America's Jihad: A History of Origins

By Parenti, Christian | Social Justice, Fall 2001 | Go to article overview

America's Jihad: A History of Origins


Parenti, Christian, Social Justice


AS I WRITE, NEW YORK STILL SMOLDERS, A MASSIVE ROUNDUP OF MIDDLE Eastern immigrants is underway, and Afghanistan is being carpet-bombed with fuel-air ordinances know as "daisy cutters" -- the most powerful weapons next to tactical nukes.

To understand America's new war on terror, we must examine the role of the United States in nurturing the same Islamic military networks that are now global enemy number one. Political Islam has deep roots, which we cannot explore here, but it also has important, more recent origins that directly implicate U.S. policy. Our story begins in Afghanistan.

The "Good" Jihad

In 1978, Communist officers of the Afghan Armed Forces seized power from President Sardar Mohammed Daud. Though progressive in many respects -- the Communists favored expanding education, gender equality, and land reform -- the new government nonetheless succeeded in alienating Afghanistan's largely autonomous tribal leaders. (1) Scattered rebellions soon began. Well aware of Soviet support for the Democratic Republic of Afghanistan, the United States immediately began discussing aid for the incipient rebellion. As early as March 30, 1979, former Director of the Central Intelligence Agency Robert Gates attended a meeting at which Under Secretary of Defense Walter Slocumbe asked whether "there was value in keeping the Afghan insurgency going, (and) sucking the Soviets into a Vietnamese quagmire." (2) Toward that end, America was soon channeling aid to the rebels. In a 1998 interview with Le Nouvel Observateur, the former national security advisor to President Carter, Zbigniew Brzezinski, explained that the U.S . began aiding the tribalist and Islamic uprisings as early as July 3, 1979 -- six months before the Soviet invasion. (3)

The fight really got going when Leonid Brezhnev -- drunken, isolated, and against the better judgment of his party -- ordered the Soviet invasion of December 24, 1979. Soviet Special Forces (SPETNAZ) commandos killed one Communist leader, President Nur Mohammed Tarki, and replaced him with the more agreeable Babrak Karmal. For the next 13 years, the Soviet Union bled into the Hindu Kush, sending in war material and fresh troops only to bring out zinc caskets and heroin-addicted vets. As the war progressed, the Red Army's tactics devolved: mines were dropped indiscriminately from planes and civilian populations were bombed. In retrospect, the Afghan war was the long, slow fuse that set off the USSR's implosion. (4)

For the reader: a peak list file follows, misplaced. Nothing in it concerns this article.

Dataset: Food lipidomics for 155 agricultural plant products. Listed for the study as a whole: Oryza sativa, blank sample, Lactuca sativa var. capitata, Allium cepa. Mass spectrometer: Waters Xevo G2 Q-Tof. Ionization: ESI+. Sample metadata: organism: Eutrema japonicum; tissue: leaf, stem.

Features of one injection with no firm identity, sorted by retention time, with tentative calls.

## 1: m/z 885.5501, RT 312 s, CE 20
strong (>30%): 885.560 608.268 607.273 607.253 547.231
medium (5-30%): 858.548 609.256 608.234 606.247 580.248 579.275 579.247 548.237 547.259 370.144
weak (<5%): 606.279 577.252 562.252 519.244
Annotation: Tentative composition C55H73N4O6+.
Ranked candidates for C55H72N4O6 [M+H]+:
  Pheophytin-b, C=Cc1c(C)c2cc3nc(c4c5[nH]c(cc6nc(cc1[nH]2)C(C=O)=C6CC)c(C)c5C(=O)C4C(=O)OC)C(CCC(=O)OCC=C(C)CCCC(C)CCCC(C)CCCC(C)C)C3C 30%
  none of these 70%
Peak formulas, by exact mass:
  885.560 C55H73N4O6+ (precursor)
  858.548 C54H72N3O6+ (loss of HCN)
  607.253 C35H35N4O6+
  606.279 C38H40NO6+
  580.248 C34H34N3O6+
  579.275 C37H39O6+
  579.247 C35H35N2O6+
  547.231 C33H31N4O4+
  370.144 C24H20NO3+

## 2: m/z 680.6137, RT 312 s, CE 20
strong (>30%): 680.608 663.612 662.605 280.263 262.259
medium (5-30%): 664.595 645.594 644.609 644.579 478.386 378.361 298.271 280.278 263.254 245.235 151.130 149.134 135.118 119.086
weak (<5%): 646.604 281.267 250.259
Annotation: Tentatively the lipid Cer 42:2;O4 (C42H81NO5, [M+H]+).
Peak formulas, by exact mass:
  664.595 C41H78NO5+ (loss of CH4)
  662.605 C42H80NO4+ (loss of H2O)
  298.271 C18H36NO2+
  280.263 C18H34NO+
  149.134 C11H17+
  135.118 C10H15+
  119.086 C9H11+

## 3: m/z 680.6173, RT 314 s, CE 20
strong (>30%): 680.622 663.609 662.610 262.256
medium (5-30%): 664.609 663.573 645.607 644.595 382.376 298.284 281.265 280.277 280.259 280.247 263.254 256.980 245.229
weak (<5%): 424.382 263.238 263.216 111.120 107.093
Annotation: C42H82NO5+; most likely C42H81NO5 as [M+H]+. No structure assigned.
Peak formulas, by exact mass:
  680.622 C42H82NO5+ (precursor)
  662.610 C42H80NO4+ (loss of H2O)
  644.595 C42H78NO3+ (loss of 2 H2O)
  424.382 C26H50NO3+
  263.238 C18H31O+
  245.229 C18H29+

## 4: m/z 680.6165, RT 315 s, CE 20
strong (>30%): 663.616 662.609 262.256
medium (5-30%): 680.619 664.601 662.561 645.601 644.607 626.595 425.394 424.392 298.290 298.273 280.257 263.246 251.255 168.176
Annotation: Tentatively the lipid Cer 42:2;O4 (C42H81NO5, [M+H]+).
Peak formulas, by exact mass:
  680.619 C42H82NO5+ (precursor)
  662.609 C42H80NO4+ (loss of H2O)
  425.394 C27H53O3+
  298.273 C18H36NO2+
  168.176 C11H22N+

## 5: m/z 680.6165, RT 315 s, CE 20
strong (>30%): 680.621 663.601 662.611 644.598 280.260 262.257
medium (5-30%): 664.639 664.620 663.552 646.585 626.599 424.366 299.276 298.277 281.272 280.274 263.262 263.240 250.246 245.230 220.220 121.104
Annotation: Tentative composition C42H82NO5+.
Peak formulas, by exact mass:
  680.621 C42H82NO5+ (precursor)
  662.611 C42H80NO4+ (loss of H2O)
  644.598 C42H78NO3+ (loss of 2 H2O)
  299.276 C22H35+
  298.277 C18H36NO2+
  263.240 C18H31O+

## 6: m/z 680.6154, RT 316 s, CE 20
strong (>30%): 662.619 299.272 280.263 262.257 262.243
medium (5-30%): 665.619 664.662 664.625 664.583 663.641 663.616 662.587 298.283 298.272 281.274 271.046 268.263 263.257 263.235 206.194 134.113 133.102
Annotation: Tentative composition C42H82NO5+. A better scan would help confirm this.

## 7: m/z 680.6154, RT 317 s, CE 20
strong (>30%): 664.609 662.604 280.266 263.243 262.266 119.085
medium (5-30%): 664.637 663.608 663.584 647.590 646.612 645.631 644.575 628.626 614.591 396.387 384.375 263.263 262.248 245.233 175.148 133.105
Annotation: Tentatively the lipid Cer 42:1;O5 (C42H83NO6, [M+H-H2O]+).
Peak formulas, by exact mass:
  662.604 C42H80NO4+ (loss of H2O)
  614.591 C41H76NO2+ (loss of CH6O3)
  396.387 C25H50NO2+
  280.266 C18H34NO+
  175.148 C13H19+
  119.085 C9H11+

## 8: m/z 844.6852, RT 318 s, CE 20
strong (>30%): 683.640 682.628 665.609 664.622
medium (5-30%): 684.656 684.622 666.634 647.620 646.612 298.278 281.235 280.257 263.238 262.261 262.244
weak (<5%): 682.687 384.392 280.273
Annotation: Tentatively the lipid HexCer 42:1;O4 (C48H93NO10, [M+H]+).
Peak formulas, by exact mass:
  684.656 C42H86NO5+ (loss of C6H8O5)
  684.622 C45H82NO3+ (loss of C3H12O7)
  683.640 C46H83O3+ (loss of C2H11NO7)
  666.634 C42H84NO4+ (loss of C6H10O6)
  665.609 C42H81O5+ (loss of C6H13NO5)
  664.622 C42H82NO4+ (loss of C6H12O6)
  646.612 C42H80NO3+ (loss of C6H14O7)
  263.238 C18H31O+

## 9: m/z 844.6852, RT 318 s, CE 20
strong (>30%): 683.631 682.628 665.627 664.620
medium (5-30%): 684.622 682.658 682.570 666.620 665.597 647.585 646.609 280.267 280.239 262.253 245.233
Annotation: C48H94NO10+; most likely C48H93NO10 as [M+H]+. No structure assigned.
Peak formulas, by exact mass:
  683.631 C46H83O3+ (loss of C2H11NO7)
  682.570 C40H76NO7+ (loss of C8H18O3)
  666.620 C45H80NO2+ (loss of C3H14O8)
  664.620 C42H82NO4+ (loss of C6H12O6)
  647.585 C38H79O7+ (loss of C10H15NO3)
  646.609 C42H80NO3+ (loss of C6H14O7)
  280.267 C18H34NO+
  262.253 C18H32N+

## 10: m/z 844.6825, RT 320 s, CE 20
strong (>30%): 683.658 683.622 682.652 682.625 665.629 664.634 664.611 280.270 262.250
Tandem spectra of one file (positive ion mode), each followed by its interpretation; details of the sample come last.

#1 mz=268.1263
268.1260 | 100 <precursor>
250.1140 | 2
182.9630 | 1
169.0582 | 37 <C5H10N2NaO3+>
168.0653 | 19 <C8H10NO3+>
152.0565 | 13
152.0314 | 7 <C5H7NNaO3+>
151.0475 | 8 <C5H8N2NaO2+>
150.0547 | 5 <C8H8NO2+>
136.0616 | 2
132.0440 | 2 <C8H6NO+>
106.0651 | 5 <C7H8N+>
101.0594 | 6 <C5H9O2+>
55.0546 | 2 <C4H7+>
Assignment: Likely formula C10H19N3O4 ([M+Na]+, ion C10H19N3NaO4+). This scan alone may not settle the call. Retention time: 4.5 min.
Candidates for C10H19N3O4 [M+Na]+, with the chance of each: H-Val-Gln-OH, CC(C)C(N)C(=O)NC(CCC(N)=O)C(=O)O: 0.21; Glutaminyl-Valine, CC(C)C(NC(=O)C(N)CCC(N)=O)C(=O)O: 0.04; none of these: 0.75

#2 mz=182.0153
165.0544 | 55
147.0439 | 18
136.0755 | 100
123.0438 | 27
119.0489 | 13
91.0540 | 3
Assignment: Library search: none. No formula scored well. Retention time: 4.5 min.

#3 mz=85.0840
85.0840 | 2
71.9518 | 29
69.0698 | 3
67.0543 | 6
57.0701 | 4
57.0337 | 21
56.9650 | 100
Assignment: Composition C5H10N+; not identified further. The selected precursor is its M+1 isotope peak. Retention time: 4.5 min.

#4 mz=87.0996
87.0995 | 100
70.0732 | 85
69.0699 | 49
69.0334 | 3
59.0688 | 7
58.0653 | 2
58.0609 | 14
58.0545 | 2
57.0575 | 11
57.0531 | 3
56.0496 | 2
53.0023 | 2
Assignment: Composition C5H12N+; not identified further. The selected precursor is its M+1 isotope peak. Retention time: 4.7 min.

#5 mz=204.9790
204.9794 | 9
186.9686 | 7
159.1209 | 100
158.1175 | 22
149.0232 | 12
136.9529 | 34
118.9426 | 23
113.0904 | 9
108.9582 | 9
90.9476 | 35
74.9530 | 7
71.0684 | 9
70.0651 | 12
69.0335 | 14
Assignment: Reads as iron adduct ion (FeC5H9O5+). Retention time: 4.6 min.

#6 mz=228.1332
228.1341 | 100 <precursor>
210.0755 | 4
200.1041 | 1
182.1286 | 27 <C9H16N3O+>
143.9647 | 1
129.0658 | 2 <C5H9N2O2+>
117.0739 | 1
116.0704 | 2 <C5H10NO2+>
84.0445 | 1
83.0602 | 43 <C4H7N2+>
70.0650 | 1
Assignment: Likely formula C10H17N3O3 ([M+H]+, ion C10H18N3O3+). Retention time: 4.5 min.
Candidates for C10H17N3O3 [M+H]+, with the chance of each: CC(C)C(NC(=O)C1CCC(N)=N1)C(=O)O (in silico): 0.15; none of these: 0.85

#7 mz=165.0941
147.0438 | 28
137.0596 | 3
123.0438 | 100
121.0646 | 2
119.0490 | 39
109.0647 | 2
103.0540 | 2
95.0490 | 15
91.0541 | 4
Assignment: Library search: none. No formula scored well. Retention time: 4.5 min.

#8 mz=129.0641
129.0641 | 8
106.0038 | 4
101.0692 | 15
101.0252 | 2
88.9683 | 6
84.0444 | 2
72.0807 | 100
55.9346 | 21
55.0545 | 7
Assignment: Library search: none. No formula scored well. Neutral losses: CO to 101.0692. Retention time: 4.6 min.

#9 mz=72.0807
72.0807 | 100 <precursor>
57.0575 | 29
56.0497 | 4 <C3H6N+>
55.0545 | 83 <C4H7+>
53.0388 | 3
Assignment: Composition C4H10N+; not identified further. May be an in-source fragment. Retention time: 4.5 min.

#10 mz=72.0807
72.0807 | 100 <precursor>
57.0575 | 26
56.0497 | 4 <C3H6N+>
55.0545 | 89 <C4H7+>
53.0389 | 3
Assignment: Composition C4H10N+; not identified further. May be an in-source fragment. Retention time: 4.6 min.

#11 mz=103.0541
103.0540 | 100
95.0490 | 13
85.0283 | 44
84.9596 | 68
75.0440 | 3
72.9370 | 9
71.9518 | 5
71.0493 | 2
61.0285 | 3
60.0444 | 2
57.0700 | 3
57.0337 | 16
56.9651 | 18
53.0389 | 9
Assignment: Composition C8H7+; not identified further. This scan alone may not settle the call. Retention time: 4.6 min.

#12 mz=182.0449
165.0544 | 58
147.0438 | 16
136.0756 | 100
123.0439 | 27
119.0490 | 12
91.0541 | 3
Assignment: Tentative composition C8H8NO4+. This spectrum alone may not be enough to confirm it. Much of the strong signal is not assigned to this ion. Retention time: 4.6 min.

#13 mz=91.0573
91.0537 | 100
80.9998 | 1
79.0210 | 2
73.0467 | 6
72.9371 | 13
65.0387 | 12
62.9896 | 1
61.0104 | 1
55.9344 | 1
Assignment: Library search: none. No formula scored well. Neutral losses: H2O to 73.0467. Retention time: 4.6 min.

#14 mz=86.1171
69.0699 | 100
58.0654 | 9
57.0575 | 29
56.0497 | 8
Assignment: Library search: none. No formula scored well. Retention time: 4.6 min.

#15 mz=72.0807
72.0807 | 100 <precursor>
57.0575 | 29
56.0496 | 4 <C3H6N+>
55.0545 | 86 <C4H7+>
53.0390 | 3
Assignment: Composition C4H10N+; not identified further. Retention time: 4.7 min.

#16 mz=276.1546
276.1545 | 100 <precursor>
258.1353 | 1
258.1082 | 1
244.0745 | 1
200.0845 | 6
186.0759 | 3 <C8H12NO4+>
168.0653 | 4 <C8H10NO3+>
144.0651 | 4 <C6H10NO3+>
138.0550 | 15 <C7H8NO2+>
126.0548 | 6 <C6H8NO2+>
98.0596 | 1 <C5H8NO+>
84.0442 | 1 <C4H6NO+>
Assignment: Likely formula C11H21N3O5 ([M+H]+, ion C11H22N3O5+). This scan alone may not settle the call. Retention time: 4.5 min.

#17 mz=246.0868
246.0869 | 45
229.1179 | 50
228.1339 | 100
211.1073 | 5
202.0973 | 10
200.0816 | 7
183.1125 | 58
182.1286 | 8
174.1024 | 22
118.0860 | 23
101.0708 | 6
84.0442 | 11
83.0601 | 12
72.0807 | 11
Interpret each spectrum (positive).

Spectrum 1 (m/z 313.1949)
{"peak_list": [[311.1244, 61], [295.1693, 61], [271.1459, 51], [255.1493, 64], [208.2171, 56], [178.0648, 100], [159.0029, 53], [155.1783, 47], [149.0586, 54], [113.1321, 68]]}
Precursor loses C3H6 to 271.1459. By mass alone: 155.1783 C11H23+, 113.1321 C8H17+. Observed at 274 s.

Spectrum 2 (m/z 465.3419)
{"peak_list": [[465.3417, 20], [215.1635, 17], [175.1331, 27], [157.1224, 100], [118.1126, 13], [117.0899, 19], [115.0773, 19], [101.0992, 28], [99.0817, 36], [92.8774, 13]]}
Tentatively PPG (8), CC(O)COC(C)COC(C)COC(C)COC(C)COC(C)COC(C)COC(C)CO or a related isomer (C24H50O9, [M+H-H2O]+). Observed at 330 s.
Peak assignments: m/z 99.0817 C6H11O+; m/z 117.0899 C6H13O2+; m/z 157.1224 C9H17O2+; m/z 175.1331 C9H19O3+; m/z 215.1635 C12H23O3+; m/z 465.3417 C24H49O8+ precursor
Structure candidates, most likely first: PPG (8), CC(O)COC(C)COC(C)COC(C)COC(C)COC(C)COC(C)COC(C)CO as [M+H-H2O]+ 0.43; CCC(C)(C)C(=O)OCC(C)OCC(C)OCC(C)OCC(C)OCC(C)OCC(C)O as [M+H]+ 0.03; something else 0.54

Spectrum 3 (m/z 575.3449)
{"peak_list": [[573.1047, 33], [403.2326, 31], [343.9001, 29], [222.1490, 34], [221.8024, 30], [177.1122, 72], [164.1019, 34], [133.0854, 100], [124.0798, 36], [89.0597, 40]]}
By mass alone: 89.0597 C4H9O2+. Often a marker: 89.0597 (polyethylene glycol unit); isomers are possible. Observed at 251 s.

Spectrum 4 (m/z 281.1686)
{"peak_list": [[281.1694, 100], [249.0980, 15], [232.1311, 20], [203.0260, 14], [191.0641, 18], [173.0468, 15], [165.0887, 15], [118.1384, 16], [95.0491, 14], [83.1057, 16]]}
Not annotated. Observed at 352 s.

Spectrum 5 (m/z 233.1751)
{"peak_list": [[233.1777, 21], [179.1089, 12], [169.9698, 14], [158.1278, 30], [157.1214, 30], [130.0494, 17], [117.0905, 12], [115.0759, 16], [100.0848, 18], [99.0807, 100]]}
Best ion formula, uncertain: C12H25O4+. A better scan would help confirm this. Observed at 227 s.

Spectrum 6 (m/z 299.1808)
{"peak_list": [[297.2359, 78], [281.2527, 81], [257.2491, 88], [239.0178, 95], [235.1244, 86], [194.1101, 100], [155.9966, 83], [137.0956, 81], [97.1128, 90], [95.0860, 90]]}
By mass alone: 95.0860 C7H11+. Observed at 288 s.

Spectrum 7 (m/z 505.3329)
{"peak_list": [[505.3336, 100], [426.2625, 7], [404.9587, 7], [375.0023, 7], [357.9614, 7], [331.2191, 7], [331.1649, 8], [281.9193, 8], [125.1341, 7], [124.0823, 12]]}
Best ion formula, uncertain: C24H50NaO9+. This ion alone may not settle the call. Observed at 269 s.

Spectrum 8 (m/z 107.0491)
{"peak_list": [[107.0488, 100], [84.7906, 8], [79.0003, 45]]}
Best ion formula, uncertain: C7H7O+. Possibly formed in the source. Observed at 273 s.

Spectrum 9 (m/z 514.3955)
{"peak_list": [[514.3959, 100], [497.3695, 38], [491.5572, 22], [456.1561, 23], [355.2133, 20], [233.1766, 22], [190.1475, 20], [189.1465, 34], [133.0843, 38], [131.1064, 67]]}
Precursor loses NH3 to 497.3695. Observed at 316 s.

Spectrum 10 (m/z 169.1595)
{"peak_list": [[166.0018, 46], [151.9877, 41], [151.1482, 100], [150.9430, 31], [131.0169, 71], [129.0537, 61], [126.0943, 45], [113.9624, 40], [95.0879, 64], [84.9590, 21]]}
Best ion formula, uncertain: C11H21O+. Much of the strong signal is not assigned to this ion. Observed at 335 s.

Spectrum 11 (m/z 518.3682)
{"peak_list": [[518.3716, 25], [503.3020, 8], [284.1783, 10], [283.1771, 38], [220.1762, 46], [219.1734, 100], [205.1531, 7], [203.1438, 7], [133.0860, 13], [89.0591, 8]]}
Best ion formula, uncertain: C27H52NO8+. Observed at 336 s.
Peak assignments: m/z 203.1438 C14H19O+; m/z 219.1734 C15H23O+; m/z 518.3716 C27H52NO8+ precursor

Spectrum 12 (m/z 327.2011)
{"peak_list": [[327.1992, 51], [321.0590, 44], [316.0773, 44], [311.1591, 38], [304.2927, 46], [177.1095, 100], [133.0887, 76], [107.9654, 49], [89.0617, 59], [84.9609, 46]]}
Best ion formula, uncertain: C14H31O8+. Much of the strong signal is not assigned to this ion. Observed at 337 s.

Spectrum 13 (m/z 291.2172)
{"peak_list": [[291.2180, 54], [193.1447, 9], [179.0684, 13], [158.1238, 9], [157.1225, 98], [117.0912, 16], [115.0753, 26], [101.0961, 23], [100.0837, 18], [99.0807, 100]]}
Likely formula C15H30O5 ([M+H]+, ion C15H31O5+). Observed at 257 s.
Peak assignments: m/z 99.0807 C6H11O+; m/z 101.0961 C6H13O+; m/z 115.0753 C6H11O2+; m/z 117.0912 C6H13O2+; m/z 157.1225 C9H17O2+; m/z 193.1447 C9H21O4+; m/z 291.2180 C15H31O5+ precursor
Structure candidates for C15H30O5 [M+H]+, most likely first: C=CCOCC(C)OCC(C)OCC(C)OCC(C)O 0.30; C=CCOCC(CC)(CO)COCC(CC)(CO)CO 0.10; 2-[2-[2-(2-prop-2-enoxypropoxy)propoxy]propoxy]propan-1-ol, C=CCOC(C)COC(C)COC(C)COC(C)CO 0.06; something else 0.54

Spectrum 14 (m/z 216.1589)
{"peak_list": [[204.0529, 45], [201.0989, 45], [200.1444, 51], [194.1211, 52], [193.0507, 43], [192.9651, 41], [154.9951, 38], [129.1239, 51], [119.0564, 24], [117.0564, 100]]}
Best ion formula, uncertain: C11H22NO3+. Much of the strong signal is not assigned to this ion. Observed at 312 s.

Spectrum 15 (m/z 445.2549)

The U.S. side of this conflict was also massive. According to Fred Halliday, it was "the largest covert operation in the history of the CIA." (5) From 1979 to 1992, America channeled at least three billion dollars to the various mujahedeen factions fighting the Russians and then the Najibullah regime. The Saudi dynasty sent an equal amount, and additional aid flowed from China, Iran, assorted Islamic charities, drugrunning operations, privatized CIA funding sources (such as the collapsed Bank of Commerce and Credit International), as well as various Arab millionaires (such as Osama bin Laden). Most of the arms were Soviet hand-me-downs purchased from an increasingly Western-oriented Egypt. Running the pipeline of arms, training, money, information, and drugs in and out of Afghanistan was Pakistan's Inter-Services Intelligence (ISI) agency. Described as a state within a state, the ISI almost doubled in size during the war and became the most religiously politicized apparatus of the Pakistani government. (6)

Throughout the Reagan years, U.S. funding for the mujahedeen steadily increased. Facilitated by innocuously named lobbying groups like the Afghan American Educational Fund, aboveboard appropriations for the largely secret campaign reached $250 million annually by 1985. (7) Much more issued from the CIA's black budget. The most radically Islamic groups always received the bulk of the funding: fully one-third of U.S. monies went to the religious zealot and Pashtun, Gulbuddin Hekmtyar. …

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